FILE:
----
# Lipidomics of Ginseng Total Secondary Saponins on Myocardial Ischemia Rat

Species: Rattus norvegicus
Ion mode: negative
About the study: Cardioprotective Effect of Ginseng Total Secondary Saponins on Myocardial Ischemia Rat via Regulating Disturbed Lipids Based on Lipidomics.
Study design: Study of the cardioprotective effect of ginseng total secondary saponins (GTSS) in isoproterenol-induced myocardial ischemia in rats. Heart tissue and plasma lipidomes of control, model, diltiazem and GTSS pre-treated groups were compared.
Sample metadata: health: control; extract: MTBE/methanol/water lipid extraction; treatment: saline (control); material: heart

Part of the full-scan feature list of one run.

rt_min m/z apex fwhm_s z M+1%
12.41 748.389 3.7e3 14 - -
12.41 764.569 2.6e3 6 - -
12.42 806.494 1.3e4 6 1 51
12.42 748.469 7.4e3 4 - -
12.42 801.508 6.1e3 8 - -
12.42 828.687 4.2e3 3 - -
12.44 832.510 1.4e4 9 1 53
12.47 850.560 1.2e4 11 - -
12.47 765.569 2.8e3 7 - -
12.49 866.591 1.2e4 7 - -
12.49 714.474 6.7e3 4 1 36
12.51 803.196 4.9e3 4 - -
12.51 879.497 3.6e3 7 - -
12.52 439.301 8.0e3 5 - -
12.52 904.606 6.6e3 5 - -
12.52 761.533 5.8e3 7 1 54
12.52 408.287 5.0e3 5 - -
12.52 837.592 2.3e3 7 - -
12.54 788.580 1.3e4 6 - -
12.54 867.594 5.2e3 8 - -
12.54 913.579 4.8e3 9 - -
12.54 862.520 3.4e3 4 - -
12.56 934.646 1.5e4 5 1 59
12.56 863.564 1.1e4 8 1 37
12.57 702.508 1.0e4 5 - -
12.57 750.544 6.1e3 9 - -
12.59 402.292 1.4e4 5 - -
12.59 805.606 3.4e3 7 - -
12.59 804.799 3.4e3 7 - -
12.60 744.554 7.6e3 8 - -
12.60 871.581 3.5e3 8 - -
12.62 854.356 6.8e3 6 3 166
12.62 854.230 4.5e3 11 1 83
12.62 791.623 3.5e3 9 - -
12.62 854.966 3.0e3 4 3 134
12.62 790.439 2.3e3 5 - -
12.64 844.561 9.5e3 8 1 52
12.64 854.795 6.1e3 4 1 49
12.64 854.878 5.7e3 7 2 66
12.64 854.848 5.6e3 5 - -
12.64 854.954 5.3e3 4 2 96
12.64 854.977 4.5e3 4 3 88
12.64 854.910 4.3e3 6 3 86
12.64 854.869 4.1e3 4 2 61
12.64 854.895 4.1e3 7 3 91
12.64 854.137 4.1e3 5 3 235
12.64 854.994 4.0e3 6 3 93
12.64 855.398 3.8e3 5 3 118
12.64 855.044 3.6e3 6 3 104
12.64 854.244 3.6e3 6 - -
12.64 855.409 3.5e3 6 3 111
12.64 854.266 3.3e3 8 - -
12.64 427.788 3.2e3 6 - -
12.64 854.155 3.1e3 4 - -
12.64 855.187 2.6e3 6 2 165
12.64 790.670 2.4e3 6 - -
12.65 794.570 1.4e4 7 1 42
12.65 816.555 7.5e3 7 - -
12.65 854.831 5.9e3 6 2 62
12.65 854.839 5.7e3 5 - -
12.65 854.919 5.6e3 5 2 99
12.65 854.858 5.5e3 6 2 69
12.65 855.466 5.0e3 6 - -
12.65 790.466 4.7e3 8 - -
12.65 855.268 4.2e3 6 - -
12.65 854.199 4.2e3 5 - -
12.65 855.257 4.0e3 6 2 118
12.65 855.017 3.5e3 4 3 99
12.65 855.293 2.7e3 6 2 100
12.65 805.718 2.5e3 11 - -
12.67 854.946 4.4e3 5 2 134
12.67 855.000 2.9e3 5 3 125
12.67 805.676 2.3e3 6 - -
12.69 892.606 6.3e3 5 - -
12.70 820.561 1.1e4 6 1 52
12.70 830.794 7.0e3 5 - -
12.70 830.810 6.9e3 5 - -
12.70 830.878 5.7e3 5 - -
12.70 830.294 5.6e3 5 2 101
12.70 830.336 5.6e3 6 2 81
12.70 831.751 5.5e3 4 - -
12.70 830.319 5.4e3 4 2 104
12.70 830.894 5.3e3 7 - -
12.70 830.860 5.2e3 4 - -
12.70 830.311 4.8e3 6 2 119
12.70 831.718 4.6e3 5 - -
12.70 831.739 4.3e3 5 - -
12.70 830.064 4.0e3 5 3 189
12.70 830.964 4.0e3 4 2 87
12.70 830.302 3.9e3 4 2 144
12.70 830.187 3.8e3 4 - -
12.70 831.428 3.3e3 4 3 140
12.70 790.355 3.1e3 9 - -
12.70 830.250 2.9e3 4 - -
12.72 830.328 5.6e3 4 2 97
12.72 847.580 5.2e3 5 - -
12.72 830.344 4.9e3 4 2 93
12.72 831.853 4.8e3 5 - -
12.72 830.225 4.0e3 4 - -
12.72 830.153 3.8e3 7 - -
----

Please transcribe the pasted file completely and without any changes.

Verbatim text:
# Lipidomics of Ginseng Total Secondary Saponins on Myocardial Ischemia Rat

Species: Rattus norvegicus
Ion mode: negative
About the study: Cardioprotective Effect of Ginseng Total Secondary Saponins on Myocardial Ischemia Rat via Regulating Disturbed Lipids Based on Lipidomics.
Study design: Study of the cardioprotective effect of ginseng total secondary saponins (GTSS) in isoproterenol-induced myocardial ischemia in rats. Heart tissue and plasma lipidomes of control, model, diltiazem and GTSS pre-treated groups were compared.
Sample metadata: health: control; extract: MTBE/methanol/water lipid extraction; treatment: saline (control); material: heart

Part of the full-scan feature list of one run.

rt_min m/z apex fwhm_s z M+1%
12.41 748.389 3.7e3 14 - -
12.41 764.569 2.6e3 6 - -
12.42 806.494 1.3e4 6 1 51
12.42 748.469 7.4e3 4 - -
12.42 801.508 6.1e3 8 - -
12.42 828.687 4.2e3 3 - -
12.44 832.510 1.4e4 9 1 53
12.47 850.560 1.2e4 11 - -
12.47 765.569 2.8e3 7 - -
12.49 866.591 1.2e4 7 - -
12.49 714.474 6.7e3 4 1 36
12.51 803.196 4.9e3 4 - -
12.51 879.497 3.6e3 7 - -
12.52 439.301 8.0e3 5 - -
12.52 904.606 6.6e3 5 - -
12.52 761.533 5.8e3 7 1 54
12.52 408.287 5.0e3 5 - -
12.52 837.592 2.3e3 7 - -
12.54 788.580 1.3e4 6 - -
12.54 867.594 5.2e3 8 - -
12.54 913.579 4.8e3 9 - -
12.54 862.520 3.4e3 4 - -
12.56 934.646 1.5e4 5 1 59
12.56 863.564 1.1e4 8 1 37
12.57 702.508 1.0e4 5 - -
12.57 750.544 6.1e3 9 - -
12.59 402.292 1.4e4 5 - -
12.59 805.606 3.4e3 7 - -
12.59 804.799 3.4e3 7 - -
12.60 744.554 7.6e3 8 - -
12.60 871.581 3.5e3 8 - -
12.62 854.356 6.8e3 6 3 166
12.62 854.230 4.5e3 11 1 83
12.62 791.623 3.5e3 9 - -
12.62 854.966 3.0e3 4 3 134
12.62 790.439 2.3e3 5 - -
12.64 844.561 9.5e3 8 1 52
12.64 854.795 6.1e3 4 1 49
12.64 854.878 5.7e3 7 2 66
12.64 854.848 5.6e3 5 - -
12.64 854.954 5.3e3 4 2 96
12.64 854.977 4.5e3 4 3 88
12.64 854.910 4.3e3 6 3 86
12.64 854.869 4.1e3 4 2 61
12.64 854.895 4.1e3 7 3 91
12.64 854.137 4.1e3 5 3 235
12.64 854.994 4.0e3 6 3 93
12.64 855.398 3.8e3 5 3 118
12.64 855.044 3.6e3 6 3 104
12.64 854.244 3.6e3 6 - -
12.64 855.409 3.5e3 6 3 111
12.64 854.266 3.3e3 8 - -
12.64 427.788 3.2e3 6 - -
12.64 854.155 3.1e3 4 - -
12.64 855.187 2.6e3 6 2 165
12.64 790.670 2.4e3 6 - -
12.65 794.570 1.4e4 7 1 42
12.65 816.555 7.5e3 7 - -
12.65 854.831 5.9e3 6 2 62
12.65 854.839 5.7e3 5 - -
12.65 854.919 5.6e3 5 2 99
12.65 854.858 5.5e3 6 2 69
12.65 855.466 5.0e3 6 - -
12.65 790.466 4.7e3 8 - -
12.65 855.268 4.2e3 6 - -
12.65 854.199 4.2e3 5 - -
12.65 855.257 4.0e3 6 2 118
12.65 855.017 3.5e3 4 3 99
12.65 855.293 2.7e3 6 2 100
12.65 805.718 2.5e3 11 - -
12.67 854.946 4.4e3 5 2 134
12.67 855.000 2.9e3 5 3 125
12.67 805.676 2.3e3 6 - -
12.69 892.606 6.3e3 5 - -
12.70 820.561 1.1e4 6 1 52
12.70 830.794 7.0e3 5 - -
12.70 830.810 6.9e3 5 - -
12.70 830.878 5.7e3 5 - -
12.70 830.294 5.6e3 5 2 101
12.70 830.336 5.6e3 6 2 81
12.70 831.751 5.5e3 4 - -
12.70 830.319 5.4e3 4 2 104
12.70 830.894 5.3e3 7 - -
12.70 830.860 5.2e3 4 - -
12.70 830.311 4.8e3 6 2 119
12.70 831.718 4.6e3 5 - -
12.70 831.739 4.3e3 5 - -
12.70 830.064 4.0e3 5 3 189
12.70 830.964 4.0e3 4 2 87
12.70 830.302 3.9e3 4 2 144
12.70 830.187 3.8e3 4 - -
12.70 831.428 3.3e3 4 3 140
12.70 790.355 3.1e3 9 - -
12.70 830.250 2.9e3 4 - -
12.72 830.328 5.6e3 4 2 97
12.72 847.580 5.2e3 5 - -
12.72 830.344 4.9e3 4 2 93
12.72 831.853 4.8e3 5 - -
12.72 830.225 4.0e3 4 - -
12.72 830.153 3.8e3 7 - -